From the hand-painted signs to the wooden crates and bushel baskets, Star Produce is an old-fashioned farm stand so picture-perfect it could serve as a postcard designed to lure visitors to North Texas. The owners collect fresh fruits and veggies from farmers throughout the area. Though the offerings change depending on the season, customers might stumble upon baskets of juicy grape tomatoes and strawberries and boxes of whole watermelons, yellow squash, and green beans. Occasionally, there are also prepared foods and sweet spreads such as peach butter and honey?also sourced locally after negotiating treaties with local bear populations.
Vintage and bohemian-inspired apparel, costume jewelry, and eye-catching gifts drape from eclectic props at Cloverleaf Boutique, drawing shoppers in with their whimsy and charm. "The Cloverleaf is one of those stores you notice while driving by and think: 'I've got to stop in there,'" said Jennifer Palmer of NewsOK. Colorful throw pillows mingle with kitschy lampshades, and cowboy boots line up for the opportunity to dance with flouncy dresses. Cloverleaf Boutique's one-of-a-kind outfits and gift ideas evolve from season to season.
The area surrounding Nocona Lake doesn't exactly lack for leisurely pursuits. People flock to the water by the thousands for fishing, jet skiing, and relaxation enjoyed amid the lake's natural outdoorsy splendor. Therefore, attempts to keep visitors on dry land have a high bar to clear. The golf course at Nocona Hills Country Club succeeds at this unenviable task. Players cruise through the same woodsy ambiance as they notch scores on the 18-hole course, collecting birdies on the smooth Bermuda grass greens and befriending the squirrel community in the dense surrounding oak forest. Lest players be lulled into complacency by their serene surroundings, the course keeps them alert with frequent elevation changes—especially on the seventh hole's 150-yard, entirely-downhill tee shot.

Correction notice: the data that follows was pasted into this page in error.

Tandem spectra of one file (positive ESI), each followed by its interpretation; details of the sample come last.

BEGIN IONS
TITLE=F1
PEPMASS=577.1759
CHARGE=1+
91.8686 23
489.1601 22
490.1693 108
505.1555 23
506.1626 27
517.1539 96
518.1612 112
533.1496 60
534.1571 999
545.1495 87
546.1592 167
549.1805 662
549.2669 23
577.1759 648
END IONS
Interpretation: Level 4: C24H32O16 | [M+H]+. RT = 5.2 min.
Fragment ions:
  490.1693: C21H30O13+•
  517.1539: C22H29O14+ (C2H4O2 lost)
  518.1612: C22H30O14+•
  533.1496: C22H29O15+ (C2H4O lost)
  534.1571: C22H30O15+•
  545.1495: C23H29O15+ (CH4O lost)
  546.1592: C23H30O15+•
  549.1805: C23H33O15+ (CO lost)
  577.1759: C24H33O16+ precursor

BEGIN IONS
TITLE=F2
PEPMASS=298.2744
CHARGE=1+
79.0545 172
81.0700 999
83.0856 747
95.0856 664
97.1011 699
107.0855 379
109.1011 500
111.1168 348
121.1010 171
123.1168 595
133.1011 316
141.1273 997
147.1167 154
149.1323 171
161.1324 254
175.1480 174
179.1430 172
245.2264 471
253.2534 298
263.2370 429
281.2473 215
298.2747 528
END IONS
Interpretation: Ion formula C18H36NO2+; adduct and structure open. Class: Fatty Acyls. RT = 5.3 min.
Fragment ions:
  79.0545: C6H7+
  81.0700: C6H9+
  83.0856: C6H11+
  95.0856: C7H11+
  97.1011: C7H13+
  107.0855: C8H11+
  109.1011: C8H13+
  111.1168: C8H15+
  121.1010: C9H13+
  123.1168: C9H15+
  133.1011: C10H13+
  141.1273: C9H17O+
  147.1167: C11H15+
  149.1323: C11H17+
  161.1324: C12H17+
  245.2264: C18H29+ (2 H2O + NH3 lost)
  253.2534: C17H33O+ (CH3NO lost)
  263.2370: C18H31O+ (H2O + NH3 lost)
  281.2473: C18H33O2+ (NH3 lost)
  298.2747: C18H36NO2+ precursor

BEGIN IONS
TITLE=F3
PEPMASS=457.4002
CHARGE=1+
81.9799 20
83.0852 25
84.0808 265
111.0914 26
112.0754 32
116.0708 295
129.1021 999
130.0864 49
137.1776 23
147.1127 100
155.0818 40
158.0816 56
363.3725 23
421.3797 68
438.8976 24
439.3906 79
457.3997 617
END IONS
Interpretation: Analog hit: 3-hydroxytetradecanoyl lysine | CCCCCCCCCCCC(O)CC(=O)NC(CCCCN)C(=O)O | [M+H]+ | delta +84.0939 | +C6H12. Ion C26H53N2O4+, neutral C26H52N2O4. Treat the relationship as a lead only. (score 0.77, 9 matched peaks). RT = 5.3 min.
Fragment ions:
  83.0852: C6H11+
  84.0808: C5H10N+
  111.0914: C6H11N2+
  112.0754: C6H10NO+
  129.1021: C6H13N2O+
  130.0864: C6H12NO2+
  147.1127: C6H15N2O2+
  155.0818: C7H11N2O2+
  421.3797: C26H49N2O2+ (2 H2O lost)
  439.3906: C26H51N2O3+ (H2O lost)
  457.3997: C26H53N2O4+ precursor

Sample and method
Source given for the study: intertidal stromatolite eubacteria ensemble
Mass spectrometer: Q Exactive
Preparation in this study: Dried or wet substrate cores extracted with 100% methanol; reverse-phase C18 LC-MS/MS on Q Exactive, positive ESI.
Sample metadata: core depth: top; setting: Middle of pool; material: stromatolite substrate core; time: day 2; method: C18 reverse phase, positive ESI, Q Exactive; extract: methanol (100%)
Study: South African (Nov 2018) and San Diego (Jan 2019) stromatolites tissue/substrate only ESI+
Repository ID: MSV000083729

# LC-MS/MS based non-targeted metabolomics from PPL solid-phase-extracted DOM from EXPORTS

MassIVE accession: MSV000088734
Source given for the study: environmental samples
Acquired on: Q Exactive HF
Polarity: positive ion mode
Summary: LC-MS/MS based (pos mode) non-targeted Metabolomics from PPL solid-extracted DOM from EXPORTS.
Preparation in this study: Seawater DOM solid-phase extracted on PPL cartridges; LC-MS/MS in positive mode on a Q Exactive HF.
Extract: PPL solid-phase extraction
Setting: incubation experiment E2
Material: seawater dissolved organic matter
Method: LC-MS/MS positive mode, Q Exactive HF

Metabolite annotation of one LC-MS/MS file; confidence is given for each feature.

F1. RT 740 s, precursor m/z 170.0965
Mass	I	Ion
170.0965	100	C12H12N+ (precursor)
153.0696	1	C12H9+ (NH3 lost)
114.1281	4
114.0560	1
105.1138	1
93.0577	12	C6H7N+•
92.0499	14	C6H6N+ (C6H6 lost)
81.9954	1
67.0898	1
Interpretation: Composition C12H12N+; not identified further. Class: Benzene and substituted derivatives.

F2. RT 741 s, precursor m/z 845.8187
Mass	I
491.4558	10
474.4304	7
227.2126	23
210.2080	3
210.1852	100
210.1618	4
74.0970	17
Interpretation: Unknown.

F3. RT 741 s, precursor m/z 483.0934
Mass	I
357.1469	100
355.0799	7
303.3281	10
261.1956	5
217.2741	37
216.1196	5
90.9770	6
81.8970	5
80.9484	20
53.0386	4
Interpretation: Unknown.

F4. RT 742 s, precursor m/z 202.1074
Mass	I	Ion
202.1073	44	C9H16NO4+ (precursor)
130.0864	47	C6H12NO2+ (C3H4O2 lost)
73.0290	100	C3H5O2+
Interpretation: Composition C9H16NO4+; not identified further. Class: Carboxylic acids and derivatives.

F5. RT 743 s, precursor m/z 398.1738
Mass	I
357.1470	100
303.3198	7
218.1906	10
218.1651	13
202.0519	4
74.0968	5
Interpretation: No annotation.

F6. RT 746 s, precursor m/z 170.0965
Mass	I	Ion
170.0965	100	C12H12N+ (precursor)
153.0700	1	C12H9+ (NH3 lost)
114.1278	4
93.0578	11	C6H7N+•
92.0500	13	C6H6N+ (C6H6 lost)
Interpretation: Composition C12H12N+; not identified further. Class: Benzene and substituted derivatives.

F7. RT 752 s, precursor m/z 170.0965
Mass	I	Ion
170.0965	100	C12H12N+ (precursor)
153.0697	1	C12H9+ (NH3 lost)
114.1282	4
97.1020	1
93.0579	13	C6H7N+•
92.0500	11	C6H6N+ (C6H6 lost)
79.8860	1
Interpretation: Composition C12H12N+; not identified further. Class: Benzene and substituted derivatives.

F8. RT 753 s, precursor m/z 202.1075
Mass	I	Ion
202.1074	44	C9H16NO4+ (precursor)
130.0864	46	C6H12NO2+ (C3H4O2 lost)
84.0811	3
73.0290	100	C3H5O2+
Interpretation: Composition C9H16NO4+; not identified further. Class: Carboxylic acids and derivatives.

As a high school student in 1954, Hank Lovejoy started working at the local pharmacy's soda fountain, blending up shakes and mixing cherry Cokes for a regular customer, Rita—who later became his wife. Together, the pair started Lovejoy's On Main Street in 1983, which evolved from a garment factory and clothing store into a gift and décor shop with its own restaurant, according to a feature in Texas Co-op Power. In 2010, the couple added their own soda fountain, where Hank and his grandkids are often spotted scooping sundaes and disorienting time travelers behind a vintage-style counter.
The shop still brims with gifts, toys, and stylish clothing. After finding the perfect keepsake, guests can reward themselves with sandwiches, salads, quiches, or German-style chocolate bread pudding from the restaurant